JAKARTA - Indonesian President Joko Widodo swore in a new national police chief Friday, ending a long-running saga over the powerful appointment that tested his leadership and commitment to fight corruption in the graft-prone country.
Acting police chief Badrodin Haiti was inaugurated in a ceremony in Jakarta a day after being approved by parliament, which must endorse new appointees.
However, the former number two in the force was not Widodo's first choice for the position.
In January he nominated Budi Gunawan -- a politically-connected police general under investigation for bribery -- disappointing those who hoped the new president would usher in cleaner governance in a graft-ridden country.
But just days later Gunawan was named a suspect in a bribery case, sparking a very public feud between the popular graft-busting agency and the notoriously corrupt police that transfixed Indonesians for weeks and tested Widodo for the first time.
Widodo stalled but eventually dumped the controversial candidate, sparking threats of impeachment from many political parties -- including from Widodo's own coalition -- who wanted to see Gunawan inaugurated.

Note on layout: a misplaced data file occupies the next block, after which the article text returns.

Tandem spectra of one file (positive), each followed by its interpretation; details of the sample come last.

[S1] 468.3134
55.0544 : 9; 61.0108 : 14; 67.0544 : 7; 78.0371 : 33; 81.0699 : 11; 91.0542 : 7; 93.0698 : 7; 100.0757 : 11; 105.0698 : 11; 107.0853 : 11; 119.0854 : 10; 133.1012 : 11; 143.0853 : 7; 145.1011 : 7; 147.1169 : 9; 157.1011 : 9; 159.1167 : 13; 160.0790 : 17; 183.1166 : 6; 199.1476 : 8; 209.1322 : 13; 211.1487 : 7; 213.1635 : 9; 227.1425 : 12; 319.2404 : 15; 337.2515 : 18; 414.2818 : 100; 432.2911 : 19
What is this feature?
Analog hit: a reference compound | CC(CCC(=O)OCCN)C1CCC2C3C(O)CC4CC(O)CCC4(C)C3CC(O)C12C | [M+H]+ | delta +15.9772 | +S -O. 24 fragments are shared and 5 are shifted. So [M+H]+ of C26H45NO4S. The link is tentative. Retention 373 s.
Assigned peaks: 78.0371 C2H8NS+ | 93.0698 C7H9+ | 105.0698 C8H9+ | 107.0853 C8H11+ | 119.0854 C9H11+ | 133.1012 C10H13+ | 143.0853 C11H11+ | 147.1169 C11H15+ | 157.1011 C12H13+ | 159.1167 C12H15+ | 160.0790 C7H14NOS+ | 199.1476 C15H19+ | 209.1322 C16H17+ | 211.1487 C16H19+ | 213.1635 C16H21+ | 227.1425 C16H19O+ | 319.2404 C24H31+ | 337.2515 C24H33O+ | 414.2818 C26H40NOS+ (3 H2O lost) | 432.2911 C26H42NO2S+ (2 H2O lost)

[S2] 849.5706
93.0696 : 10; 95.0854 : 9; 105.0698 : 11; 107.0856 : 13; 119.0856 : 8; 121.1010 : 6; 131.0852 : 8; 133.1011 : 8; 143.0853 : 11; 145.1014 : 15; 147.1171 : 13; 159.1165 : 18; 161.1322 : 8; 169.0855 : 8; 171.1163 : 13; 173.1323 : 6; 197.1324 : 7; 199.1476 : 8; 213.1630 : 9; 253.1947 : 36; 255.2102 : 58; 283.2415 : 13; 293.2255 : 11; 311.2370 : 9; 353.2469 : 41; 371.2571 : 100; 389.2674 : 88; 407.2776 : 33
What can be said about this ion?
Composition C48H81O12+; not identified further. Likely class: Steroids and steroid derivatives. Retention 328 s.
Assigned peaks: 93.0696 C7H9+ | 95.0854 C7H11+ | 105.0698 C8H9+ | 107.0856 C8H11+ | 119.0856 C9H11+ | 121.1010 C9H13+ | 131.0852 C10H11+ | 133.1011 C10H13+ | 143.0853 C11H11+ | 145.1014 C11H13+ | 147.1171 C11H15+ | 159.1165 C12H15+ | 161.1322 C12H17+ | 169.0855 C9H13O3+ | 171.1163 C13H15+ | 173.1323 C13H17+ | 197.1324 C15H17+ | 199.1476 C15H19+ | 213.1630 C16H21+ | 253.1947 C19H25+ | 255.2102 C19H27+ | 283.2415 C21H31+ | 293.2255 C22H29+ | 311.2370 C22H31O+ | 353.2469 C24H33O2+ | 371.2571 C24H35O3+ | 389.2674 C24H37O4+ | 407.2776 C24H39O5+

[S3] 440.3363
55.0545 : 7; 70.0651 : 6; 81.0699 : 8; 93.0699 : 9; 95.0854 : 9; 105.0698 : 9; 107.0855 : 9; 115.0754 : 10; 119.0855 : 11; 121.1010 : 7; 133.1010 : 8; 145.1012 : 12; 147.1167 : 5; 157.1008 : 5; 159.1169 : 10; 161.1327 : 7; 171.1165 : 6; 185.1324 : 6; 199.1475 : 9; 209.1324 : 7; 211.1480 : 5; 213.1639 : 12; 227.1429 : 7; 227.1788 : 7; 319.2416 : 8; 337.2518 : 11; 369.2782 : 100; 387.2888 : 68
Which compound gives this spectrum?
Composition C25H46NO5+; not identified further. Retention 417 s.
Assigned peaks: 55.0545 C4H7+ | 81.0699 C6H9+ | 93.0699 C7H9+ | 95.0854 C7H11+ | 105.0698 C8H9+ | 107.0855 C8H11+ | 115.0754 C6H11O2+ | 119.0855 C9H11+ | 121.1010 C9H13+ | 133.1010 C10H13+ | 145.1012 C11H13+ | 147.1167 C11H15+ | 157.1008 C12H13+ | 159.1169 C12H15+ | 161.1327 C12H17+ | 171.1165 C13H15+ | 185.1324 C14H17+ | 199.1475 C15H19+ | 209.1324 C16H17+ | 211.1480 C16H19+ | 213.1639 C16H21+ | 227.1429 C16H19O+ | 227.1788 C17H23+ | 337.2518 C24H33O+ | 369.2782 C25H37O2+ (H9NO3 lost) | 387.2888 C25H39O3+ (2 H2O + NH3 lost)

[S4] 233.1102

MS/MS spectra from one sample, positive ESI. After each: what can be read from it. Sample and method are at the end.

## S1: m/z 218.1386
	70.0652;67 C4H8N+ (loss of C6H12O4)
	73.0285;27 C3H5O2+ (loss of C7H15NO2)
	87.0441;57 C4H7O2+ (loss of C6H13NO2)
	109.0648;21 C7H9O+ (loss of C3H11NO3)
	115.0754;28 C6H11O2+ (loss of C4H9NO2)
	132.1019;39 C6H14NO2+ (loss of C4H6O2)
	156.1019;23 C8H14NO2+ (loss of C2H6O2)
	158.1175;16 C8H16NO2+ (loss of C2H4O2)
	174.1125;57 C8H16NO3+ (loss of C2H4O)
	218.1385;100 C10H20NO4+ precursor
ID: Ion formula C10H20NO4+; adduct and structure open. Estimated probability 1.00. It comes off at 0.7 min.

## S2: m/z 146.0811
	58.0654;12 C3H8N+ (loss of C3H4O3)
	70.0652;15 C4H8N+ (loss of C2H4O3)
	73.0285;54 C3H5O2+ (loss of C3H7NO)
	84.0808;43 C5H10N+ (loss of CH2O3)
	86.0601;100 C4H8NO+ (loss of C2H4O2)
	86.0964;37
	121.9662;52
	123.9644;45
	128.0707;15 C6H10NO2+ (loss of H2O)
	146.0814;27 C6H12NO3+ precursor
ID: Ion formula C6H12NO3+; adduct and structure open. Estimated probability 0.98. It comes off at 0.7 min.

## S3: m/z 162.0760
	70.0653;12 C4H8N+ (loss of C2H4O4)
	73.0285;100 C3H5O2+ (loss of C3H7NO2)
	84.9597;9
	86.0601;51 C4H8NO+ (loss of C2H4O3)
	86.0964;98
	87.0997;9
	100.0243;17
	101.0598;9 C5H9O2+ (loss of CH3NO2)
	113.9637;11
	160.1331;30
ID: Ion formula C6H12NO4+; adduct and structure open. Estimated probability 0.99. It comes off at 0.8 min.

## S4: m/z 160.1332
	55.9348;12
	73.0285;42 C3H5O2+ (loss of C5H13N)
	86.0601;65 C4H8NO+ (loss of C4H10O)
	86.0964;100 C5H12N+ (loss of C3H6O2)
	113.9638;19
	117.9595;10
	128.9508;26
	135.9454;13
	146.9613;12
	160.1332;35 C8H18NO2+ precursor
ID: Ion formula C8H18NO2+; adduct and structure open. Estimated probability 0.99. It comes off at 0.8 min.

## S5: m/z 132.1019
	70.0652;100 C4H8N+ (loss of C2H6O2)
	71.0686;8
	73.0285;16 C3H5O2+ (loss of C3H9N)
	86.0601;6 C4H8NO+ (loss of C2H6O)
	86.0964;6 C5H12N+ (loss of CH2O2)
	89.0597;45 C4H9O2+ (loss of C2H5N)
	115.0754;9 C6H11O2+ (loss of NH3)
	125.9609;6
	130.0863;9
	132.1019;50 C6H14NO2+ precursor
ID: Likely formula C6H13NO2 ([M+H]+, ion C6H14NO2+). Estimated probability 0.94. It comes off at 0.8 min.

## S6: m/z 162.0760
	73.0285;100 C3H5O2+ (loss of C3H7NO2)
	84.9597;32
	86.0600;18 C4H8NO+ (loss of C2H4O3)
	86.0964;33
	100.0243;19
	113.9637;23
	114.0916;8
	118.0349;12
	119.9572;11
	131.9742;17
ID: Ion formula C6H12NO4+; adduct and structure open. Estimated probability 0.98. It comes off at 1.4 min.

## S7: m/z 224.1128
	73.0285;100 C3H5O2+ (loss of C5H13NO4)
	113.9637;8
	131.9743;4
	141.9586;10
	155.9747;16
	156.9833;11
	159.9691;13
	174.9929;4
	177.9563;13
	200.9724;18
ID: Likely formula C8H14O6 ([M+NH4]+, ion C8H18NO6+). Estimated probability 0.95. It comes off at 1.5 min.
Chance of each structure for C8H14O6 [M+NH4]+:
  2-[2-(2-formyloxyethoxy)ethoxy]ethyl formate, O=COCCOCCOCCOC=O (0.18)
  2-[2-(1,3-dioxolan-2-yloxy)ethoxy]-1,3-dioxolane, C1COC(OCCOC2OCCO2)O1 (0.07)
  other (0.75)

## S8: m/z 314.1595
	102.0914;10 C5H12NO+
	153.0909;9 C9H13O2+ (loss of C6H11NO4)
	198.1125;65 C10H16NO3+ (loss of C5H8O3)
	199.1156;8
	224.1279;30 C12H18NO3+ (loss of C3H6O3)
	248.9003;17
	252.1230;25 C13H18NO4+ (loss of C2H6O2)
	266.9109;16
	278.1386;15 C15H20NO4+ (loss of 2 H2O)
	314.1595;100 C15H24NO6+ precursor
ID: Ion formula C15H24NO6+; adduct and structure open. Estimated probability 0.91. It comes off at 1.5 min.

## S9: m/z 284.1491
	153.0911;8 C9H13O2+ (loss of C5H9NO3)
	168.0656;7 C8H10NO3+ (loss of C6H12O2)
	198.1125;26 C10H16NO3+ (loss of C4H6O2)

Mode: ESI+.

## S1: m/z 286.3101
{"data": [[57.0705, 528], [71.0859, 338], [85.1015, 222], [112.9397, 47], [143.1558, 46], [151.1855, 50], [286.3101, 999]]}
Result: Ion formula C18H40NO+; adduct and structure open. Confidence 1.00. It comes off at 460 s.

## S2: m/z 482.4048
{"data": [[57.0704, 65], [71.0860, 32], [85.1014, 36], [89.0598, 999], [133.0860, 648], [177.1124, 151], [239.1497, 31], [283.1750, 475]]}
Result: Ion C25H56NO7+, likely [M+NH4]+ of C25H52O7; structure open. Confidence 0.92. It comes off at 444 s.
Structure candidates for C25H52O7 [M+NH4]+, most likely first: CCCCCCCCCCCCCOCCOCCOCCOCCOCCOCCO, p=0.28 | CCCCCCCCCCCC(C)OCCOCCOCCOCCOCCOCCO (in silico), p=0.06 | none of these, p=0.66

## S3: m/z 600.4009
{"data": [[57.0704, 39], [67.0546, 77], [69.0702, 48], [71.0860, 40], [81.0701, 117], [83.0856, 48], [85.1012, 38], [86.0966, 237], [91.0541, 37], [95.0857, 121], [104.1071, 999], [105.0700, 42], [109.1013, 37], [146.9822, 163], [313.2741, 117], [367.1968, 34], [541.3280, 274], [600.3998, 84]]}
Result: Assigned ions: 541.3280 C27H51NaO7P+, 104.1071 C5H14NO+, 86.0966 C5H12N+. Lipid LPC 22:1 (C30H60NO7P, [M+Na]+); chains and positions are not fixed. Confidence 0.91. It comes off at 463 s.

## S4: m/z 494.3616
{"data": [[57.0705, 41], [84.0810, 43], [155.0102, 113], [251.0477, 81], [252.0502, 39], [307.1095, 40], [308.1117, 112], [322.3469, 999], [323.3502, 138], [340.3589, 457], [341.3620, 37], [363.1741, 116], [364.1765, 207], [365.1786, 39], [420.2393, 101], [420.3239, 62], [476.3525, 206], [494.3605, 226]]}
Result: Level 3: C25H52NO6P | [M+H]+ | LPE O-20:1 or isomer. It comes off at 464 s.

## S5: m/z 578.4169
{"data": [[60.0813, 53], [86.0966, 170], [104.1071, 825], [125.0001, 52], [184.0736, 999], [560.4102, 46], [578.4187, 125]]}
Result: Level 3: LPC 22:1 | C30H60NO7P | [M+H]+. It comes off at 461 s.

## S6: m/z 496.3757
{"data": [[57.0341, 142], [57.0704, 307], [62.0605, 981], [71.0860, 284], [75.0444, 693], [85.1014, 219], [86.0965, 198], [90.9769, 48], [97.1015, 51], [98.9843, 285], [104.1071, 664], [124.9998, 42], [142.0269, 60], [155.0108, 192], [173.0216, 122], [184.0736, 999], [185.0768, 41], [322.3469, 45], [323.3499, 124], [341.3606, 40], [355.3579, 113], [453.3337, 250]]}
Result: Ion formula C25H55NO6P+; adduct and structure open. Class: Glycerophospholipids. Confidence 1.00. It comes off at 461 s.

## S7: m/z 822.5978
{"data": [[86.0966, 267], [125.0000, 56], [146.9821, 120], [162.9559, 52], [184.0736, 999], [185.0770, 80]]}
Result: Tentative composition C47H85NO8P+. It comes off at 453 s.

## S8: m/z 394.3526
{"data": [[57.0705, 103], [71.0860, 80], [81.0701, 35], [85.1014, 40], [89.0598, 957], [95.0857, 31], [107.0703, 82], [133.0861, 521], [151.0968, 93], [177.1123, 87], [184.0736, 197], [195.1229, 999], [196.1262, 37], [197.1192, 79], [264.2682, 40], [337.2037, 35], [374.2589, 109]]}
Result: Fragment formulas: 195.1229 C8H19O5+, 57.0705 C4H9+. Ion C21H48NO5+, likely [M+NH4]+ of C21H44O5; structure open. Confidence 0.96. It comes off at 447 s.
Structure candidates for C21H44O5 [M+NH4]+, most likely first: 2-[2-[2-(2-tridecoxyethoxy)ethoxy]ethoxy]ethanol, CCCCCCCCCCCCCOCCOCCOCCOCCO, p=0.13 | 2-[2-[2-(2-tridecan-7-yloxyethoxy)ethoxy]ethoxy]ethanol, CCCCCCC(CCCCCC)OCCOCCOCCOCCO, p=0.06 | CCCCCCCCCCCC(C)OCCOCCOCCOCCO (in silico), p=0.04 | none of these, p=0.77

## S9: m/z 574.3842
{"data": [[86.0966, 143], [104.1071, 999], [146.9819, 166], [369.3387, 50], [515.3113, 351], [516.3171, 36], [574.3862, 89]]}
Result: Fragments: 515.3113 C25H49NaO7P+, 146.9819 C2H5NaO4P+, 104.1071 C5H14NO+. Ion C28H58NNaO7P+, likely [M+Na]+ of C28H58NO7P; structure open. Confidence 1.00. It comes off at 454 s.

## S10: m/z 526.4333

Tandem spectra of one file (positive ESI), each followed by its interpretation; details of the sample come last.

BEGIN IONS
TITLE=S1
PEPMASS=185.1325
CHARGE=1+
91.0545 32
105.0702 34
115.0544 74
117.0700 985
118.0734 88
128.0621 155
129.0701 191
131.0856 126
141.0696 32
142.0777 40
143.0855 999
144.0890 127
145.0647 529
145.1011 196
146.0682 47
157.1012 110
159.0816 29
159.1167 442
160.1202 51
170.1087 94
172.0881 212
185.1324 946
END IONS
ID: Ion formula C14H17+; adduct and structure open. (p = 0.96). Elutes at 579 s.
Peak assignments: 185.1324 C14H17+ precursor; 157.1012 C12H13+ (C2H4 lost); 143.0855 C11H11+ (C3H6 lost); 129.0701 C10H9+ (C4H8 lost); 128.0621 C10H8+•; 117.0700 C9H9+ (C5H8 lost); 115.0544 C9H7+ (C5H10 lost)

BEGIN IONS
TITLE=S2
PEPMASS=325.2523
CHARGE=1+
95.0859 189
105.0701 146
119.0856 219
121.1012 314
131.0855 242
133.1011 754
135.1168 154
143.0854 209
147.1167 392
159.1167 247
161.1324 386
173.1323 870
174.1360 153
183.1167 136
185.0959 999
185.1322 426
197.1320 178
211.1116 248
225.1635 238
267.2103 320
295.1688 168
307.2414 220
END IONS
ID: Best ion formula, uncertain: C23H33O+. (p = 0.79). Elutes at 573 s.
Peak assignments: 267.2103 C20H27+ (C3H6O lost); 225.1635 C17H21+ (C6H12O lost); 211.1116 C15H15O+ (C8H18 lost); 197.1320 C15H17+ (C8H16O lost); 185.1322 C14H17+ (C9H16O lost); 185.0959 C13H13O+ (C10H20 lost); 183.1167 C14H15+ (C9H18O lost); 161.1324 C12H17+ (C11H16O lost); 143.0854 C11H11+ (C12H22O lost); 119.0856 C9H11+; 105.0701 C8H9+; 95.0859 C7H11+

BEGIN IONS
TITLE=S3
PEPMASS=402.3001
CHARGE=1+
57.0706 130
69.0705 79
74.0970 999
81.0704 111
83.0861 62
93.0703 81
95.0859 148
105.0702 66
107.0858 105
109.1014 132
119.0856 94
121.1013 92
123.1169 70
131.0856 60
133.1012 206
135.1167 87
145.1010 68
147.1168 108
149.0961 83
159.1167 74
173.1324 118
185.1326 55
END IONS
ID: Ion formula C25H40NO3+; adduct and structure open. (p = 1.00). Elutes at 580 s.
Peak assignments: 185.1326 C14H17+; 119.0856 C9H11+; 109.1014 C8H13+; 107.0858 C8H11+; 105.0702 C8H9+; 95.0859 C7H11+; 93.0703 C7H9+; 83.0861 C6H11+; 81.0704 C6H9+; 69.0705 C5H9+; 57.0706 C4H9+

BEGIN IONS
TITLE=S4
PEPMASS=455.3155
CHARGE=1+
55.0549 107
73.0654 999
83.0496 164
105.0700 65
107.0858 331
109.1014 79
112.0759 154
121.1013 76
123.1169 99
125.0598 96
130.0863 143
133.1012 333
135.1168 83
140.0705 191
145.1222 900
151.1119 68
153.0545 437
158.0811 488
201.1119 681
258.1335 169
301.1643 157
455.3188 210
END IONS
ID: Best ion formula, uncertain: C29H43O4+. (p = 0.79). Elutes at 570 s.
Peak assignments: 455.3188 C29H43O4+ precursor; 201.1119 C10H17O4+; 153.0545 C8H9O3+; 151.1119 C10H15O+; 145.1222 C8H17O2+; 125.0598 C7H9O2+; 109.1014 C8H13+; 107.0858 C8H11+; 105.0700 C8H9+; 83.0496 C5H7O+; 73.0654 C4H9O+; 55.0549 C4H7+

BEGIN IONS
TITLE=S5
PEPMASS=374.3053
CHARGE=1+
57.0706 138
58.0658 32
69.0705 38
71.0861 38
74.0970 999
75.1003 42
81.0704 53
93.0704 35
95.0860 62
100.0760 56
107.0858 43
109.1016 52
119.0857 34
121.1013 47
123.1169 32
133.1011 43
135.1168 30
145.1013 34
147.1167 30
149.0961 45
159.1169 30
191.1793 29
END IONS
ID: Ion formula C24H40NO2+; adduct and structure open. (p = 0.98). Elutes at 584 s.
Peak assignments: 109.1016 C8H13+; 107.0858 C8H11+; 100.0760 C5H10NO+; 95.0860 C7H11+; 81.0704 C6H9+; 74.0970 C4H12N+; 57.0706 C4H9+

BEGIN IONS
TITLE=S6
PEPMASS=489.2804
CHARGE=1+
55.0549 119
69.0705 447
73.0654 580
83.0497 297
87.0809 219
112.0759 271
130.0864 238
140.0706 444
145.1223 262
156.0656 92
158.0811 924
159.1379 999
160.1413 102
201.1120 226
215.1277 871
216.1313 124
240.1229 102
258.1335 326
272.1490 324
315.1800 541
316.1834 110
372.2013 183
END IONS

Haiti was nominated as a replacement and has been acting in the top job since February.
He promised to use his position to forge closer ties with the corruption agency, which has clashed with the police and other powerful bodies in the past as it sought to improve Indonesia's poor record on graft.
Transparency International ranked Indonesia 107th out of 175 countries in its annual corruption perceptions index last year. A number one ranking means the least corrupt.
Indonesians surveyed by the think-tank considered the police force the most corrupt institution in the country.